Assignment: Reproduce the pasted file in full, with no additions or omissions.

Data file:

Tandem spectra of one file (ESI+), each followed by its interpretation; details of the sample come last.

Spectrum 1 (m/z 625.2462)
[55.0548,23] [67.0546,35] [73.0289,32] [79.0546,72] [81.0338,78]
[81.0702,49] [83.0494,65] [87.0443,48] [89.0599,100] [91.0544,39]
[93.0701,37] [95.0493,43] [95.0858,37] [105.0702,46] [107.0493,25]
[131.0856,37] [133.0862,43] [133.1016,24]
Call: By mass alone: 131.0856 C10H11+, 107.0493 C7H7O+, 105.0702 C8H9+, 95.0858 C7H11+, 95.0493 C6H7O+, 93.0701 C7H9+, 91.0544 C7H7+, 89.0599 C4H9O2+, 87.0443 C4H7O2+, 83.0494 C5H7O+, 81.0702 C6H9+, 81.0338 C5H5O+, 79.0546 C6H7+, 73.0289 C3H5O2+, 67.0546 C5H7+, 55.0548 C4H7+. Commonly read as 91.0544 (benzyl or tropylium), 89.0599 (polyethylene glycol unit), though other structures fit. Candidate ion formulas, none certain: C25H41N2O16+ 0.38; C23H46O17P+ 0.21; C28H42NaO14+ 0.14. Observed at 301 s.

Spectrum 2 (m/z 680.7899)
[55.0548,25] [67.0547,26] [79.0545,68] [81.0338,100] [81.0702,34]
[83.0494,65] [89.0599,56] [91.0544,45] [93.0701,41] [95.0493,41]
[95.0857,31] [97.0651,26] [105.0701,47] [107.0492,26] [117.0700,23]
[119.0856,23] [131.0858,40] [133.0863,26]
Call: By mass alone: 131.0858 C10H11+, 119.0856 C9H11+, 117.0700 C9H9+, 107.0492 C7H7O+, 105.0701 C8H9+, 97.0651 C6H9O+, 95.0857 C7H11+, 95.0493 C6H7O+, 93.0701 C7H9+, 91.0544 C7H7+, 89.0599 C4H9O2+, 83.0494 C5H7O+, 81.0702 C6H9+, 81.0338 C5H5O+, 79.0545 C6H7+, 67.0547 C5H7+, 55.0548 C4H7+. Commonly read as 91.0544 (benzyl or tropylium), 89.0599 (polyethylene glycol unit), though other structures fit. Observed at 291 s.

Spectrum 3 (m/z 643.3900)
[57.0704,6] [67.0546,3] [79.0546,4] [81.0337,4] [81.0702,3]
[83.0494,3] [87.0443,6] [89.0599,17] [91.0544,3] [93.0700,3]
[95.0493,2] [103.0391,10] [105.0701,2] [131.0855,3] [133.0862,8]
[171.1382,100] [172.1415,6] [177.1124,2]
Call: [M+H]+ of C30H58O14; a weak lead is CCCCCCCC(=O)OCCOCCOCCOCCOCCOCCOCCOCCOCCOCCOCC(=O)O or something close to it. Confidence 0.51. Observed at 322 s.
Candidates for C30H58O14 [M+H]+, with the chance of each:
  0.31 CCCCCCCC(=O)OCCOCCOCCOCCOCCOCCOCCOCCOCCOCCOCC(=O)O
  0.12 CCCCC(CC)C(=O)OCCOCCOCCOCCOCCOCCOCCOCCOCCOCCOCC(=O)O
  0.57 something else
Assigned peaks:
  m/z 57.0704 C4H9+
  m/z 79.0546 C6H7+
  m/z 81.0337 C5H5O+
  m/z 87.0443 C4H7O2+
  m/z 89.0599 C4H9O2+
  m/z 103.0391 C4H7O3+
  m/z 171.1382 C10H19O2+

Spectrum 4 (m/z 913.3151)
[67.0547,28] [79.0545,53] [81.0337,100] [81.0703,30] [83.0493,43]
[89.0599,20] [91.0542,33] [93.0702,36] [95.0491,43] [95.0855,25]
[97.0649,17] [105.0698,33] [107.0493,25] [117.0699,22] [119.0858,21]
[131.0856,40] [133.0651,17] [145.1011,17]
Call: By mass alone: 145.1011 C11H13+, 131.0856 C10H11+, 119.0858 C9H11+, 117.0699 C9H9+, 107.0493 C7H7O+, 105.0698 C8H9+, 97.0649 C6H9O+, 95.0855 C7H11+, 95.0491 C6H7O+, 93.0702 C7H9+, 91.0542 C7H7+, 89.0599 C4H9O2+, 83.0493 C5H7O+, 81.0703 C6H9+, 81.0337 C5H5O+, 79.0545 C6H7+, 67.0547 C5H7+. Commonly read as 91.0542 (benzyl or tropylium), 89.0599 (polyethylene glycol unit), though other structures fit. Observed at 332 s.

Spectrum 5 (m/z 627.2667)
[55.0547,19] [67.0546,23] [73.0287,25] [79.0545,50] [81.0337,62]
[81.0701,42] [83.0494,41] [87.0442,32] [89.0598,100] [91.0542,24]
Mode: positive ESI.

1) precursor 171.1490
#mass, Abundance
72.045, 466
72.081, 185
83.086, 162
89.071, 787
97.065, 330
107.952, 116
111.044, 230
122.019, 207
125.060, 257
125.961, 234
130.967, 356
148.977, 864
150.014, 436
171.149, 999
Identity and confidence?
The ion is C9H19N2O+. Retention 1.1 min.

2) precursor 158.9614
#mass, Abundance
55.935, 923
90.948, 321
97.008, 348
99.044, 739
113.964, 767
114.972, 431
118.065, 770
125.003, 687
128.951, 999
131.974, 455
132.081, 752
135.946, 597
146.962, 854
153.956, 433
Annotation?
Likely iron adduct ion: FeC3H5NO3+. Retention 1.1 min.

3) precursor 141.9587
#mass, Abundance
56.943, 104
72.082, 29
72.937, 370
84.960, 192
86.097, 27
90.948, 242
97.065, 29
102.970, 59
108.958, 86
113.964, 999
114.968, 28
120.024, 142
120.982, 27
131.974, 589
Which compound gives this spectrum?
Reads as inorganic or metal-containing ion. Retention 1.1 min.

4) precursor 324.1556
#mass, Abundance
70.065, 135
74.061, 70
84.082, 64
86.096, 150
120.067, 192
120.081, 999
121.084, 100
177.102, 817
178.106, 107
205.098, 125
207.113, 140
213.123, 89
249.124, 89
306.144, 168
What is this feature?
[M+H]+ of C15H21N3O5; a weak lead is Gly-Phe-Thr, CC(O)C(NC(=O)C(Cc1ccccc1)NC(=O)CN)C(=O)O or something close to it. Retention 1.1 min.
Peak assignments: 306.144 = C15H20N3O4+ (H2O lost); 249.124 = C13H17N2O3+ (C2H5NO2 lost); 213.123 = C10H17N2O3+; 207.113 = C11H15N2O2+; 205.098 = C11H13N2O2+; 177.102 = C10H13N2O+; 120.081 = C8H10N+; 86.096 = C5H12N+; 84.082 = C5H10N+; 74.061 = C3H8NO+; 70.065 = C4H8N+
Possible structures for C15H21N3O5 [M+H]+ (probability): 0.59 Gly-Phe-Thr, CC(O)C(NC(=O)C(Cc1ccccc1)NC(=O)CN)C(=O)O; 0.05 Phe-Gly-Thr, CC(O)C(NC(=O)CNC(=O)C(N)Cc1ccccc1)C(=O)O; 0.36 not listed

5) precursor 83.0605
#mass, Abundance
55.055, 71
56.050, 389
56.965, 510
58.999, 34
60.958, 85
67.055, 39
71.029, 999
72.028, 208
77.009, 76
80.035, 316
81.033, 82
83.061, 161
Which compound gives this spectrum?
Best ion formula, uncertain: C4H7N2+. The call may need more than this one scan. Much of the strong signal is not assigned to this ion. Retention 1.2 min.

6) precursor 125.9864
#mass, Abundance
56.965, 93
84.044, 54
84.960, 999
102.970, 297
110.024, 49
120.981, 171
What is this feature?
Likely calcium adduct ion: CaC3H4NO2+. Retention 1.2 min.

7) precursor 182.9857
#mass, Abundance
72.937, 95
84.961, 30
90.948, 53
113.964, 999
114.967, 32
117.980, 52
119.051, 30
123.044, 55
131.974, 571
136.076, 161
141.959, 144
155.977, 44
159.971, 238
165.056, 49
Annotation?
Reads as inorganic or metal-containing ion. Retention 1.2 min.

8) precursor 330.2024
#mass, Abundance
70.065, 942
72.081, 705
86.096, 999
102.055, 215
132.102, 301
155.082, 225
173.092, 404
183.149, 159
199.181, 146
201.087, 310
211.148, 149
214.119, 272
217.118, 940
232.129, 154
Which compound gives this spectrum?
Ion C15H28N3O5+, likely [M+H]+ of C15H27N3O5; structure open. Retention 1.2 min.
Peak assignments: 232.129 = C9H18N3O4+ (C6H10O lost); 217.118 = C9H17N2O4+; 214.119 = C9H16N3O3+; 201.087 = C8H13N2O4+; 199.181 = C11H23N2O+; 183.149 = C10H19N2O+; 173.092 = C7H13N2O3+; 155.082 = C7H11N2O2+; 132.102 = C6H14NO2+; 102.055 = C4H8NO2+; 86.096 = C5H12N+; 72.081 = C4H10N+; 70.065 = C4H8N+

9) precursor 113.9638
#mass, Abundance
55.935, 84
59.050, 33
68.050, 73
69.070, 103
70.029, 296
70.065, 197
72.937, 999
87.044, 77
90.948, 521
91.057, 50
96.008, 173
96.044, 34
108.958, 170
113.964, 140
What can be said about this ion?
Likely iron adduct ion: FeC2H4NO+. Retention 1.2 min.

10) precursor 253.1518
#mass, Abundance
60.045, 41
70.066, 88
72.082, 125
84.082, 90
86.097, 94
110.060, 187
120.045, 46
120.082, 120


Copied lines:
Tandem spectra of one file (ESI+), each followed by its interpretation; details of the sample come last.

Spectrum 1 (m/z 625.2462)
[55.0548,23] [67.0546,35] [73.0289,32] [79.0546,72] [81.0338,78]
[81.0702,49] [83.0494,65] [87.0443,48] [89.0599,100] [91.0544,39]
[93.0701,37] [95.0493,43] [95.0858,37] [105.0702,46] [107.0493,25]
[131.0856,37] [133.0862,43] [133.1016,24]
Call: By mass alone: 131.0856 C10H11+, 107.0493 C7H7O+, 105.0702 C8H9+, 95.0858 C7H11+, 95.0493 C6H7O+, 93.0701 C7H9+, 91.0544 C7H7+, 89.0599 C4H9O2+, 87.0443 C4H7O2+, 83.0494 C5H7O+, 81.0702 C6H9+, 81.0338 C5H5O+, 79.0546 C6H7+, 73.0289 C3H5O2+, 67.0546 C5H7+, 55.0548 C4H7+. Commonly read as 91.0544 (benzyl or tropylium), 89.0599 (polyethylene glycol unit), though other structures fit. Candidate ion formulas, none certain: C25H41N2O16+ 0.38; C23H46O17P+ 0.21; C28H42NaO14+ 0.14. Observed at 301 s.

Spectrum 2 (m/z 680.7899)
[55.0548,25] [67.0547,26] [79.0545,68] [81.0338,100] [81.0702,34]
[83.0494,65] [89.0599,56] [91.0544,45] [93.0701,41] [95.0493,41]
[95.0857,31] [97.0651,26] [105.0701,47] [107.0492,26] [117.0700,23]
[119.0856,23] [131.0858,40] [133.0863,26]
Call: By mass alone: 131.0858 C10H11+, 119.0856 C9H11+, 117.0700 C9H9+, 107.0492 C7H7O+, 105.0701 C8H9+, 97.0651 C6H9O+, 95.0857 C7H11+, 95.0493 C6H7O+, 93.0701 C7H9+, 91.0544 C7H7+, 89.0599 C4H9O2+, 83.0494 C5H7O+, 81.0702 C6H9+, 81.0338 C5H5O+, 79.0545 C6H7+, 67.0547 C5H7+, 55.0548 C4H7+. Commonly read as 91.0544 (benzyl or tropylium), 89.0599 (polyethylene glycol unit), though other structures fit. Observed at 291 s.

Spectrum 3 (m/z 643.3900)
[57.0704,6] [67.0546,3] [79.0546,4] [81.0337,4] [81.0702,3]
[83.0494,3] [87.0443,6] [89.0599,17] [91.0544,3] [93.0700,3]
[95.0493,2] [103.0391,10] [105.0701,2] [131.0855,3] [133.0862,8]
[171.1382,100] [172.1415,6] [177.1124,2]
Call: [M+H]+ of C30H58O14; a weak lead is CCCCCCCC(=O)OCCOCCOCCOCCOCCOCCOCCOCCOCCOCCOCC(=O)O or something close to it. Confidence 0.51. Observed at 322 s.
Candidates for C30H58O14 [M+H]+, with the chance of each:
  0.31 CCCCCCCC(=O)OCCOCCOCCOCCOCCOCCOCCOCCOCCOCCOCC(=O)O
  0.12 CCCCC(CC)C(=O)OCCOCCOCCOCCOCCOCCOCCOCCOCCOCCOCC(=O)O
  0.57 something else
Assigned peaks:
  m/z 57.0704 C4H9+
  m/z 79.0546 C6H7+
  m/z 81.0337 C5H5O+
  m/z 87.0443 C4H7O2+
  m/z 89.0599 C4H9O2+
  m/z 103.0391 C4H7O3+
  m/z 171.1382 C10H19O2+

Spectrum 4 (m/z 913.3151)
[67.0547,28] [79.0545,53] [81.0337,100] [81.0703,30] [83.0493,43]
[89.0599,20] [91.0542,33] [93.0702,36] [95.0491,43] [95.0855,25]
[97.0649,17] [105.0698,33] [107.0493,25] [117.0699,22] [119.0858,21]
[131.0856,40] [133.0651,17] [145.1011,17]
Call: By mass alone: 145.1011 C11H13+, 131.0856 C10H11+, 119.0858 C9H11+, 117.0699 C9H9+, 107.0493 C7H7O+, 105.0698 C8H9+, 97.0649 C6H9O+, 95.0855 C7H11+, 95.0491 C6H7O+, 93.0702 C7H9+, 91.0542 C7H7+, 89.0599 C4H9O2+, 83.0493 C5H7O+, 81.0703 C6H9+, 81.0337 C5H5O+, 79.0545 C6H7+, 67.0547 C5H7+. Commonly read as 91.0542 (benzyl or tropylium), 89.0599 (polyethylene glycol unit), though other structures fit. Observed at 332 s.

Spectrum 5 (m/z 627.2667)
[55.0547,19] [67.0546,23] [73.0287,25] [79.0545,50] [81.0337,62]
[81.0701,42] [83.0494,41] [87.0442,32] [89.0598,100] [91.0542,24]
Mode: positive ESI.

1) precursor 171.1490
#mass, Abundance
72.045, 466
72.081, 185
83.086, 162
89.071, 787
97.065, 330
107.952, 116
111.044, 230
122.019, 207
125.060, 257
125.961, 234
130.967, 356
148.977, 864
150.014, 436
171.149, 999
Identity and confidence?
The ion is C9H19N2O+. Retention 1.1 min.

2) precursor 158.9614
#mass, Abundance
55.935, 923
90.948, 321
97.008, 348
99.044, 739
113.964, 767
114.972, 431
118.065, 770
125.003, 687
128.951, 999
131.974, 455
132.081, 752
135.946, 597
146.962, 854
153.956, 433
Annotation?
Likely iron adduct ion: FeC3H5NO3+. Retention 1.1 min.

3) precursor 141.9587
#mass, Abundance
56.943, 104
72.082, 29
72.937, 370
84.960, 192
86.097, 27
90.948, 242
97.065, 29
102.970, 59
108.958, 86
113.964, 999
114.968, 28
120.024, 142
120.982, 27
131.974, 589
Which compound gives this spectrum?
Reads as inorganic or metal-containing ion. Retention 1.1 min.

4) precursor 324.1556
#mass, Abundance
70.065, 135
74.061, 70
84.082, 64
86.096, 150
120.067, 192
120.081, 999
121.084, 100
177.102, 817
178.106, 107
205.098, 125
207.113, 140
213.123, 89
249.124, 89
306.144, 168
What is this feature?
[M+H]+ of C15H21N3O5; a weak lead is Gly-Phe-Thr, CC(O)C(NC(=O)C(Cc1ccccc1)NC(=O)CN)C(=O)O or something close to it. Retention 1.1 min.
Peak assignments: 306.144 = C15H20N3O4+ (H2O lost); 249.124 = C13H17N2O3+ (C2H5NO2 lost); 213.123 = C10H17N2O3+; 207.113 = C11H15N2O2+; 205.098 = C11H13N2O2+; 177.102 = C10H13N2O+; 120.081 = C8H10N+; 86.096 = C5H12N+; 84.082 = C5H10N+; 74.061 = C3H8NO+; 70.065 = C4H8N+
Possible structures for C15H21N3O5 [M+H]+ (probability): 0.59 Gly-Phe-Thr, CC(O)C(NC(=O)C(Cc1ccccc1)NC(=O)CN)C(=O)O; 0.05 Phe-Gly-Thr, CC(O)C(NC(=O)CNC(=O)C(N)Cc1ccccc1)C(=O)O; 0.36 not listed

5) precursor 83.0605
#mass, Abundance
55.055, 71
56.050, 389
56.965, 510
58.999, 34
60.958, 85
67.055, 39
71.029, 999
72.028, 208
77.009, 76
80.035, 316
81.033, 82
83.061, 161
Which compound gives this spectrum?
Best ion formula, uncertain: C4H7N2+. The call may need more than this one scan. Much of the strong signal is not assigned to this ion. Retention 1.2 min.

6) precursor 125.9864
#mass, Abundance
56.965, 93
84.044, 54
84.960, 999
102.970, 297
110.024, 49
120.981, 171
What is this feature?
Likely calcium adduct ion: CaC3H4NO2+. Retention 1.2 min.

7) precursor 182.9857
#mass, Abundance
72.937, 95
84.961, 30
90.948, 53
113.964, 999
114.967, 32
117.980, 52
119.051, 30
123.044, 55
131.974, 571
136.076, 161
141.959, 144
155.977, 44
159.971, 238
165.056, 49
Annotation?
Reads as inorganic or metal-containing ion. Retention 1.2 min.

8) precursor 330.2024
#mass, Abundance
70.065, 942
72.081, 705
86.096, 999
102.055, 215
132.102, 301
155.082, 225
173.092, 404
183.149, 159
199.181, 146
201.087, 310
211.148, 149
214.119, 272
217.118, 940
232.129, 154
Which compound gives this spectrum?
Ion C15H28N3O5+, likely [M+H]+ of C15H27N3O5; structure open. Retention 1.2 min.
Peak assignments: 232.129 = C9H18N3O4+ (C6H10O lost); 217.118 = C9H17N2O4+; 214.119 = C9H16N3O3+; 201.087 = C8H13N2O4+; 199.181 = C11H23N2O+; 183.149 = C10H19N2O+; 173.092 = C7H13N2O3+; 155.082 = C7H11N2O2+; 132.102 = C6H14NO2+; 102.055 = C4H8NO2+; 86.096 = C5H12N+; 72.081 = C4H10N+; 70.065 = C4H8N+

9) precursor 113.9638
#mass, Abundance
55.935, 84
59.050, 33
68.050, 73
69.070, 103
70.029, 296
70.065, 197
72.937, 999
87.044, 77
90.948, 521
91.057, 50
96.008, 173
96.044, 34
108.958, 170
113.964, 140
What can be said about this ion?
Likely iron adduct ion: FeC2H4NO+. Retention 1.2 min.

10) precursor 253.1518
#mass, Abundance
60.045, 41
70.066, 88
72.082, 125
84.082, 90
86.097, 94
110.060, 187
120.045, 46
120.082, 120